3 Game-Changing Transportation Tech Trends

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There was a time when bicycles were considered an impressive innovation in transportation. Today’s technology is far more advanced than that of the 1800s, however, and as we move deeper into the new millennium, modern modes of transit deliver us to our destinations with speed, efficiency and security.

But what about the future? What can we expect to see tomorrow? Where are we heading next?

This article will touch on electric trucks and buses, high-speed transit tunnels and self-driving vehicles, detailing three tech trends in transportation to look forward to. Whether you have only a passing interest in technology or you’re a self-proclaimed techie, transit is relevant, and we’ll show the direction it’s heading.

Electric Trucks and Buses

Increasing truck production and freight transportation threaten an already sensitive climate. As the VMT, or vehicle miles traveled, continue to grow over the coming years, carbon emissions from the trucking industry present a serious issue. Fortunately, advanced engine technologies provide a solution.

The industry has already started to shift toward electric vehicles, and projections show it’ll continue to move toward electrification. With contributions from Tesla, VW, Waymo-Peterbilt, Daimler, Paccar and other companies, the U.S. and Europe will have far less difficulty meeting their CO2 targets by 2020 to 2025.

Beyond the trucking industry, public transportation has also adopted eco-friendly technology. Though they’re not nearly as common as their standard, diesel-powered counterparts, battery electric buses and hybrid models have seen deployment in the U.S., Europe, China and parts of Brazil and India.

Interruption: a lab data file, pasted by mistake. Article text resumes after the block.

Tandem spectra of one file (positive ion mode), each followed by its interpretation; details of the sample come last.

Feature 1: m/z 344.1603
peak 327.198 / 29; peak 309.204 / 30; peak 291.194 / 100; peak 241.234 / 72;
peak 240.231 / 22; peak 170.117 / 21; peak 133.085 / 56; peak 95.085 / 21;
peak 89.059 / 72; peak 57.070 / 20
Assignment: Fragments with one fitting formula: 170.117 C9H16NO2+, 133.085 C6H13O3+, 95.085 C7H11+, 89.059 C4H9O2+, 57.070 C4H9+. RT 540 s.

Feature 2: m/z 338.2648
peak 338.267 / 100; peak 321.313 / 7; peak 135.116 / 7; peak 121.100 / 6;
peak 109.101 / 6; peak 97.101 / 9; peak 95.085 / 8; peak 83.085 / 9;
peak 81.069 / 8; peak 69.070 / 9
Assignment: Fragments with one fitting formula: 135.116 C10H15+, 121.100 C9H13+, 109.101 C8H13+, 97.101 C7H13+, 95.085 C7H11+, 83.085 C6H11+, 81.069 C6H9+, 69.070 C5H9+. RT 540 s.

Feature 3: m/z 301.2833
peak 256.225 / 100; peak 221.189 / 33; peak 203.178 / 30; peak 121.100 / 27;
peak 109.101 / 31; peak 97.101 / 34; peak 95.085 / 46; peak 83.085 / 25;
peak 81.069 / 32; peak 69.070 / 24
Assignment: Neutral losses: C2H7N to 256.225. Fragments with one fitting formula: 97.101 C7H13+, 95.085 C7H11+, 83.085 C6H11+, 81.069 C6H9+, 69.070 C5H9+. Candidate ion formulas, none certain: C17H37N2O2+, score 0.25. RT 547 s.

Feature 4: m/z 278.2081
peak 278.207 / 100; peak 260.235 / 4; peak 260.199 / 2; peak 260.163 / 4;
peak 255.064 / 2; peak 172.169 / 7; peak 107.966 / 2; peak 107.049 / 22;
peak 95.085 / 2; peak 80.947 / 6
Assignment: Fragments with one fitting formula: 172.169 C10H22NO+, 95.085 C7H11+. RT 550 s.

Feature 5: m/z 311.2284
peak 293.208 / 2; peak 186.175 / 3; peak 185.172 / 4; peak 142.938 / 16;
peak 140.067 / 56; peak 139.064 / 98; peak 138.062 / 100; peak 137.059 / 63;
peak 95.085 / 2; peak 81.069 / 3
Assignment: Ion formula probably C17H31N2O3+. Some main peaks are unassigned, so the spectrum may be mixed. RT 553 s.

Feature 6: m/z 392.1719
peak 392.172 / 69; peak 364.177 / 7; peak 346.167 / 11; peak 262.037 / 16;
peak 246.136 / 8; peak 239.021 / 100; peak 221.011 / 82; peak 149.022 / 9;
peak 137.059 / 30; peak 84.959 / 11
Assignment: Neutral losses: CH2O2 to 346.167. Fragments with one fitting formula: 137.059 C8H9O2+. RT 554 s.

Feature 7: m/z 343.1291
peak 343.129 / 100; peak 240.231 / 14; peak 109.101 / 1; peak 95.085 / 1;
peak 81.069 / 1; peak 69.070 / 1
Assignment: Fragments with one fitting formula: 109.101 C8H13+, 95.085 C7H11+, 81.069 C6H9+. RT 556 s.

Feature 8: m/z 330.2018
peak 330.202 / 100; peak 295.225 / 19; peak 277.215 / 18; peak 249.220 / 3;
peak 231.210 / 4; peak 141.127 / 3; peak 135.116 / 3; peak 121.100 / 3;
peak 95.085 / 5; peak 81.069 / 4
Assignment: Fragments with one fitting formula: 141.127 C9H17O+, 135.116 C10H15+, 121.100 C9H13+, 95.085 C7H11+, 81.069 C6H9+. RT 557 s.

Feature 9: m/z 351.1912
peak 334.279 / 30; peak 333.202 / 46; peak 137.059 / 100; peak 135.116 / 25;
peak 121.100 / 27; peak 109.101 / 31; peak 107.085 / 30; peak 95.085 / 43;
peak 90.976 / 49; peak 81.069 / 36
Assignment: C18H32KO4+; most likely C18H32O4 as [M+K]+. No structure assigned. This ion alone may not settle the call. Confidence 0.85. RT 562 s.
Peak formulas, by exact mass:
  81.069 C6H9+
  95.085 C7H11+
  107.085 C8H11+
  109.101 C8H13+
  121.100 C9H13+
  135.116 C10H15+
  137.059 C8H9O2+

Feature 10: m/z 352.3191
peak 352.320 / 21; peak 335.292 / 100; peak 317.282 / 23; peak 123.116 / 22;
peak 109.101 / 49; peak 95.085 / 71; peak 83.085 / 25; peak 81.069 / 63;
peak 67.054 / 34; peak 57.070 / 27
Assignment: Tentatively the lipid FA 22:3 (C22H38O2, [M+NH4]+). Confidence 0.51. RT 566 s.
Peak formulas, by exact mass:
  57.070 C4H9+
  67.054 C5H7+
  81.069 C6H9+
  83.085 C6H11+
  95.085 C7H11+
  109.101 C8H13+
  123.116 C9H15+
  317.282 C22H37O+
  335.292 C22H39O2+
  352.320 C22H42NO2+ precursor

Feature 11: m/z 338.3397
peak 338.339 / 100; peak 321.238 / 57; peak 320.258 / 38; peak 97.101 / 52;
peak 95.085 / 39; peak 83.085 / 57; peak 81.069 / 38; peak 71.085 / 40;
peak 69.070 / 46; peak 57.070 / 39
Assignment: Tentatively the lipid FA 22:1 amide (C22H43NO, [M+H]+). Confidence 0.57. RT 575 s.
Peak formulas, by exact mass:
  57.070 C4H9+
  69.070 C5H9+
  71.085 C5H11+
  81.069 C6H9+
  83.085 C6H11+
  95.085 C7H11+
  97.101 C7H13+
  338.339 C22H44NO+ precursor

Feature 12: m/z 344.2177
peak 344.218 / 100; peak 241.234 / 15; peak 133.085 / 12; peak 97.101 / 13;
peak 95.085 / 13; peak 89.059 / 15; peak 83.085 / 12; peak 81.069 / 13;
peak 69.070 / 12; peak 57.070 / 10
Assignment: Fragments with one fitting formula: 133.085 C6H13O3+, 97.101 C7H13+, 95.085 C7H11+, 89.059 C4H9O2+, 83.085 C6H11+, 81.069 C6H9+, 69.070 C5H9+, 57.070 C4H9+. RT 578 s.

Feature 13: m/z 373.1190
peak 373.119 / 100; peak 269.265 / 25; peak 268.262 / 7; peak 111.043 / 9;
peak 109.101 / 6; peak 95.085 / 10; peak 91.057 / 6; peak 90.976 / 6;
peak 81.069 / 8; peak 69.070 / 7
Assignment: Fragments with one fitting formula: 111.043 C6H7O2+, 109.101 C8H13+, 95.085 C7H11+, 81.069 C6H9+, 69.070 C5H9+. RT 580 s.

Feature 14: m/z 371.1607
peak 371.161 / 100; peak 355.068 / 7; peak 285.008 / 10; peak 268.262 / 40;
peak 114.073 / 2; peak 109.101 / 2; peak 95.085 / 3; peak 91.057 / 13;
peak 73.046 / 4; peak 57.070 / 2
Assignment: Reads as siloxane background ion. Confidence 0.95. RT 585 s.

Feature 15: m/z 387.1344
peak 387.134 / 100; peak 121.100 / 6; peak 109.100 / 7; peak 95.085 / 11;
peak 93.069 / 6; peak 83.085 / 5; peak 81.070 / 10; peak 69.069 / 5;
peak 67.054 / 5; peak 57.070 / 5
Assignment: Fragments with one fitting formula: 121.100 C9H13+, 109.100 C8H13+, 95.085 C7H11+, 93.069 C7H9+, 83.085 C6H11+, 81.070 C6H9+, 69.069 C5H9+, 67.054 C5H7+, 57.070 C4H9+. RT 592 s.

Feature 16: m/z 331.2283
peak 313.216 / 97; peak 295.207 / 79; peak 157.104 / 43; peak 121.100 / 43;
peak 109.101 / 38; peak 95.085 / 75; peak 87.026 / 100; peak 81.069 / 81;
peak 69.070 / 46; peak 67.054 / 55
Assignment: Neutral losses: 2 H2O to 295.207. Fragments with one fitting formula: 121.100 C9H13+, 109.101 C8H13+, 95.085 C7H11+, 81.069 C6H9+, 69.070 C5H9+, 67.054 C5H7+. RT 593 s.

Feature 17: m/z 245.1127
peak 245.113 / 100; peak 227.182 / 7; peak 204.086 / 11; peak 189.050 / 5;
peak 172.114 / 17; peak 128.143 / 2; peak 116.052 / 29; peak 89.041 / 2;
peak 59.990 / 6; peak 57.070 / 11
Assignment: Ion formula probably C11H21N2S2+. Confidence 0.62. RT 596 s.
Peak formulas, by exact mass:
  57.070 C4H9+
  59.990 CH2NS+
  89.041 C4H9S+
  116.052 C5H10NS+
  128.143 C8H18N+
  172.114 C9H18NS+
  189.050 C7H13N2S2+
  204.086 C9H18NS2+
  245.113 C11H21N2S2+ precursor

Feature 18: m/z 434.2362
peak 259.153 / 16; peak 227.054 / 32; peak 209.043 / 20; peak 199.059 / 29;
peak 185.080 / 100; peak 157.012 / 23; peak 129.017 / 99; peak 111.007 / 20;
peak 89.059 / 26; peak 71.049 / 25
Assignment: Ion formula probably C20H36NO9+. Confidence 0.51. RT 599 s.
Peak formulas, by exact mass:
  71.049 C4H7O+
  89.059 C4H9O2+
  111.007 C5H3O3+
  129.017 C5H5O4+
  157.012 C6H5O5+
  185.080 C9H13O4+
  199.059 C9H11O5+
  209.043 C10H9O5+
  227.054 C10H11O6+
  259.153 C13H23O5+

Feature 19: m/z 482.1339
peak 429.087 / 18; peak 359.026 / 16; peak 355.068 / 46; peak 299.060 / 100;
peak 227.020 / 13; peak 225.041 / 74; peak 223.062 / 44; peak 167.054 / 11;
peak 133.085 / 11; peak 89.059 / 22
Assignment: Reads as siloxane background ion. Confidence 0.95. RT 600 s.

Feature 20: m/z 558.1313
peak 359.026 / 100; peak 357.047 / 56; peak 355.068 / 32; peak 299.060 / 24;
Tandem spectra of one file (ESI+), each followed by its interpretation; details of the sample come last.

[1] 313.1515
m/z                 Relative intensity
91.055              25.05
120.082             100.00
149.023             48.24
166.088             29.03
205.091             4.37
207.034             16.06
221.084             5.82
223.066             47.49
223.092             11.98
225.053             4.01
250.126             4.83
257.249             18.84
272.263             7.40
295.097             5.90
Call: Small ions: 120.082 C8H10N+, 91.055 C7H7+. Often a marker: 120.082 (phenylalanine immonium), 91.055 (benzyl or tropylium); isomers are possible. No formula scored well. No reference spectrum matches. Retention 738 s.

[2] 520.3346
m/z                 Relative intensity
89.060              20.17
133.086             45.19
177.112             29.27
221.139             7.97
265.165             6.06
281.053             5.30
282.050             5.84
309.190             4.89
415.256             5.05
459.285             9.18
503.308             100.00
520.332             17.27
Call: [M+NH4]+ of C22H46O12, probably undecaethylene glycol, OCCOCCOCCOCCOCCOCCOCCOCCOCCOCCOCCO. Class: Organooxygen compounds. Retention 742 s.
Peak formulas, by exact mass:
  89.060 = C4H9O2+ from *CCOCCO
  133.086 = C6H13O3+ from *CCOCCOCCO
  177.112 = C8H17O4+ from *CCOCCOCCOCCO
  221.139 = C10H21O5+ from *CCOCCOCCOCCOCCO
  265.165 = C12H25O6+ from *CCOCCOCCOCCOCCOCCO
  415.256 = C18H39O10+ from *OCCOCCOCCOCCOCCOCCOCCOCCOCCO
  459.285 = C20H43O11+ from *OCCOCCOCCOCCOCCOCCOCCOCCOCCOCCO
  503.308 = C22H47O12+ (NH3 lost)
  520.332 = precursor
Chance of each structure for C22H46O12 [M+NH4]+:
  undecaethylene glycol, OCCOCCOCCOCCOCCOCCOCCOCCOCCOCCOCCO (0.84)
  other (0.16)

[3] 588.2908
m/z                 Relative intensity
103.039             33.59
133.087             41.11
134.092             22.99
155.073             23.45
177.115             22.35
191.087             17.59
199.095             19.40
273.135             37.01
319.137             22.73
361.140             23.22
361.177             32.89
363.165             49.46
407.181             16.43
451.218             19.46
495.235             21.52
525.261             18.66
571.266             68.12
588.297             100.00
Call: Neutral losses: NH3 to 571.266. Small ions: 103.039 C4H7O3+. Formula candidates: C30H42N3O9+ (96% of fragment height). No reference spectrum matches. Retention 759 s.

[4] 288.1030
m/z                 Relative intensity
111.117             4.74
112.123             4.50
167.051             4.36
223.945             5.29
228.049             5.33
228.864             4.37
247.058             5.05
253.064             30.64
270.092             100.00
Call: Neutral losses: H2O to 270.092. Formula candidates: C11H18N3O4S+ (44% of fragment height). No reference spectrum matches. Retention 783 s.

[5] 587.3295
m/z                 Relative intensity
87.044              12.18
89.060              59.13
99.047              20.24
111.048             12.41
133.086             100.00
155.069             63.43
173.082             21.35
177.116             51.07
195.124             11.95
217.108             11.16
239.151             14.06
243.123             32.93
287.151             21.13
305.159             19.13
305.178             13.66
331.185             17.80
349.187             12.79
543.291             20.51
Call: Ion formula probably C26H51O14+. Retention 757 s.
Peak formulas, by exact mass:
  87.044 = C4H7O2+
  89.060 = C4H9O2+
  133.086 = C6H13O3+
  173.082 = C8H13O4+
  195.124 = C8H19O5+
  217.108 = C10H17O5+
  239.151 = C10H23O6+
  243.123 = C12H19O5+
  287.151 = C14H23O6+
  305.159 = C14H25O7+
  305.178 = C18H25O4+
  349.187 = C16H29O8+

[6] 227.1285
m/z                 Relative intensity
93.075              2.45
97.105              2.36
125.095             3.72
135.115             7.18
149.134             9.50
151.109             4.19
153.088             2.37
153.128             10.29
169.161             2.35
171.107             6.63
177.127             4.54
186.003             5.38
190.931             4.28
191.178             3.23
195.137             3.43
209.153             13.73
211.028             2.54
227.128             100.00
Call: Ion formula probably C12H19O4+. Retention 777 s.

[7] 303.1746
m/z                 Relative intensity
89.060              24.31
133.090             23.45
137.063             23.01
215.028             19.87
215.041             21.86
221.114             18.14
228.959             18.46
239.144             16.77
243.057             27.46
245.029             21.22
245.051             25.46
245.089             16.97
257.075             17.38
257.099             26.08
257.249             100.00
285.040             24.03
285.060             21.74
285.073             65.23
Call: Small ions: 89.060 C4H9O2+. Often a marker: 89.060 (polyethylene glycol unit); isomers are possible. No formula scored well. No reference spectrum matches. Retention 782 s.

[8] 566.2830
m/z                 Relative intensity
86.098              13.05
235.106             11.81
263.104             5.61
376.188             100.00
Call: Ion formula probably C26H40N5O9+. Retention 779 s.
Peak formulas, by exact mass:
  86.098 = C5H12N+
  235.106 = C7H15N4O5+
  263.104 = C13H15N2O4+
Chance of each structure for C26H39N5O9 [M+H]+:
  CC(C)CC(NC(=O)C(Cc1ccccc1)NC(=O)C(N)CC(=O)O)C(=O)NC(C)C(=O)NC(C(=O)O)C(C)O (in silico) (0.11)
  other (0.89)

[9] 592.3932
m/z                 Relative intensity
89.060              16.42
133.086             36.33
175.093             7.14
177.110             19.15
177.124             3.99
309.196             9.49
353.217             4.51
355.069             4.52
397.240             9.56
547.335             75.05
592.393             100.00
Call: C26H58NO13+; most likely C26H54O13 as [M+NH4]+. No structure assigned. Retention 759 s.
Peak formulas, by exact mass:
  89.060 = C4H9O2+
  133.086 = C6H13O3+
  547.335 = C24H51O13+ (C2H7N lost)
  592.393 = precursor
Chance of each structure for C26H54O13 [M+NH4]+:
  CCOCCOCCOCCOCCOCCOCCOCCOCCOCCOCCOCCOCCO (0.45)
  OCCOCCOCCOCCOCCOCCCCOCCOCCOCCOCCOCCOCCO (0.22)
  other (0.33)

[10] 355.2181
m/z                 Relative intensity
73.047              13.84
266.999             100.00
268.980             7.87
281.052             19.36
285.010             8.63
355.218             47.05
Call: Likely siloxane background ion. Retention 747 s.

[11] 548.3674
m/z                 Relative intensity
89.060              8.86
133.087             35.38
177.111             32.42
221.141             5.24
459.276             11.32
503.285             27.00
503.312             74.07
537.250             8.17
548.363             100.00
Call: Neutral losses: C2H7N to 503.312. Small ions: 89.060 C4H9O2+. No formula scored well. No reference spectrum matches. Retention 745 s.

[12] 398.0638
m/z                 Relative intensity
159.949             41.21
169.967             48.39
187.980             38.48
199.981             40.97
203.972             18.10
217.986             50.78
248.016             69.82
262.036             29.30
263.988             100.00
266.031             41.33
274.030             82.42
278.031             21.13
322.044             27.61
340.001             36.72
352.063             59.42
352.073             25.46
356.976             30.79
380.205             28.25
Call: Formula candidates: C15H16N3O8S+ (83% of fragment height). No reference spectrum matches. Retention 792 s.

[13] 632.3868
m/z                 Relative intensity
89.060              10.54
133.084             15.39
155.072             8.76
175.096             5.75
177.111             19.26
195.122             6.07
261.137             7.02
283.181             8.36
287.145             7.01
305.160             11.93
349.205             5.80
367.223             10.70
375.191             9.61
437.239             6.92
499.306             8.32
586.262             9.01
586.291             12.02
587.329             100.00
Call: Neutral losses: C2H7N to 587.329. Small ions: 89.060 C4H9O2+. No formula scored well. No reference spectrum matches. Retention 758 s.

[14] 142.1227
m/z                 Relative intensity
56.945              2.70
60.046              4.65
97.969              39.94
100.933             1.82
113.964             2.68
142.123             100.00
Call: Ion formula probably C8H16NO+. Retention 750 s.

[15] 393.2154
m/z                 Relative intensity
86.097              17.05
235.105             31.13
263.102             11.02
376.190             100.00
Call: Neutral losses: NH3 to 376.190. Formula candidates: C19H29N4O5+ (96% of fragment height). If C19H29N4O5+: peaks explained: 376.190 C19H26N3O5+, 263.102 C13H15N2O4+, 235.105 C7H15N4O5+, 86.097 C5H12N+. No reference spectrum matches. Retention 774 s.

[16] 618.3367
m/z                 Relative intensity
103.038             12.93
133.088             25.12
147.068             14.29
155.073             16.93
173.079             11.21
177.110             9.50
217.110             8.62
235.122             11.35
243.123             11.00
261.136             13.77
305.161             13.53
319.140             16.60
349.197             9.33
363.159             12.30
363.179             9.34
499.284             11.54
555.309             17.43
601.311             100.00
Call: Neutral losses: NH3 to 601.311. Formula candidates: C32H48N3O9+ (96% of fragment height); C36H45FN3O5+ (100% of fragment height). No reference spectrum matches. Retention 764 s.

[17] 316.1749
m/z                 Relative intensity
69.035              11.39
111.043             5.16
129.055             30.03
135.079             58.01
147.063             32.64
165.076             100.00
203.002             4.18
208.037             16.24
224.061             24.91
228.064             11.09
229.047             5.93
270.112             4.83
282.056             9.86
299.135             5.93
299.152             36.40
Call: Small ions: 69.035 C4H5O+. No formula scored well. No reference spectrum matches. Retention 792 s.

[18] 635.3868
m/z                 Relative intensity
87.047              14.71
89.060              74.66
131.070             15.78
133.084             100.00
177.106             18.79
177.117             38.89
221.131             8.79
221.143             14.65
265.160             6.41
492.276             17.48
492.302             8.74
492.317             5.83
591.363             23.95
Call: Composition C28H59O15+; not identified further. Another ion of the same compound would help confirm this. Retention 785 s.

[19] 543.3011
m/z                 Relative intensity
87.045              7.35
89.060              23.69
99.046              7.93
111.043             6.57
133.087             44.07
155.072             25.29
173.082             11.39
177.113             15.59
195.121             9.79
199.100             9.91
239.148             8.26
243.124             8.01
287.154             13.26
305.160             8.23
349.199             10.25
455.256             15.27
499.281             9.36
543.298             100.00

High-Speed Transit Tunnels

The Boring Company, privately held by Elon Musk, has constructed a high-speed transit tunnel in the Los Angeles area which promises to impress those in attendance when it opens on Dec. 18. Musk postponed the original event, moving it from Dec. 10, but the wait hasn’t diminished public interest.

Located in the southern suburb of Hawthorne in the Los Angeles area, the tunnel delivers vehicles from one location to another at up to 150 miles per hour. According to Musk’s recent tweets, it will include “modded but fully road-legal autonomous transport cars and ground-to-tunnel car elevators.”

In other words, the tunnel will propel cars on an electric sled through an underground freeway. Its purpose is to alleviate heavy traffic congestion and simplify transportation in areas that are difficult to navigate. Comparable to traditional railway systems in that way, its design incorporates similar components like air compressors.

All minutiae aside, as Musk expands and develops the Hyperloop concept, futuristic transportation is very much within our reach.

Self-Driving Vehicles

Self-driving vehicles are no longer the theoretical concept they once were. Technology has made enormous strides in the area of automation, and cars equipped with modern sensors and software can navigate busy streets, avoid obstacles and transport a passenger to their destination without requiring input.

That said, these systems are far from perfect, and accidents aren’t entirely uncommon. An autonomous car in Uber’s fleet struck and killed a woman in Tempe, Ariz., earlier in the year, the first pedestrian death associated with self-driving technology. It also wasn’t the only injury involving automated cars.

Still, the potential of self-driving vehicles outweighs the risk, and many drivers welcome the change. It’ll afford them freedom during their commute to focus on other responsibilities, organizing their schedule for the day or answering emails from co-workers. They might choose to read a book or catch up on sleep.

Moving Toward the Future

Today’s technology has come a long way since the bicycle. Electric trucks and buses, high-speed transit tunnels and automated cars have driven transportation toward a future few could imagine a century ago, and where we’re heading next is impossible to say.

Whatever our destination, it’ll be fun getting there.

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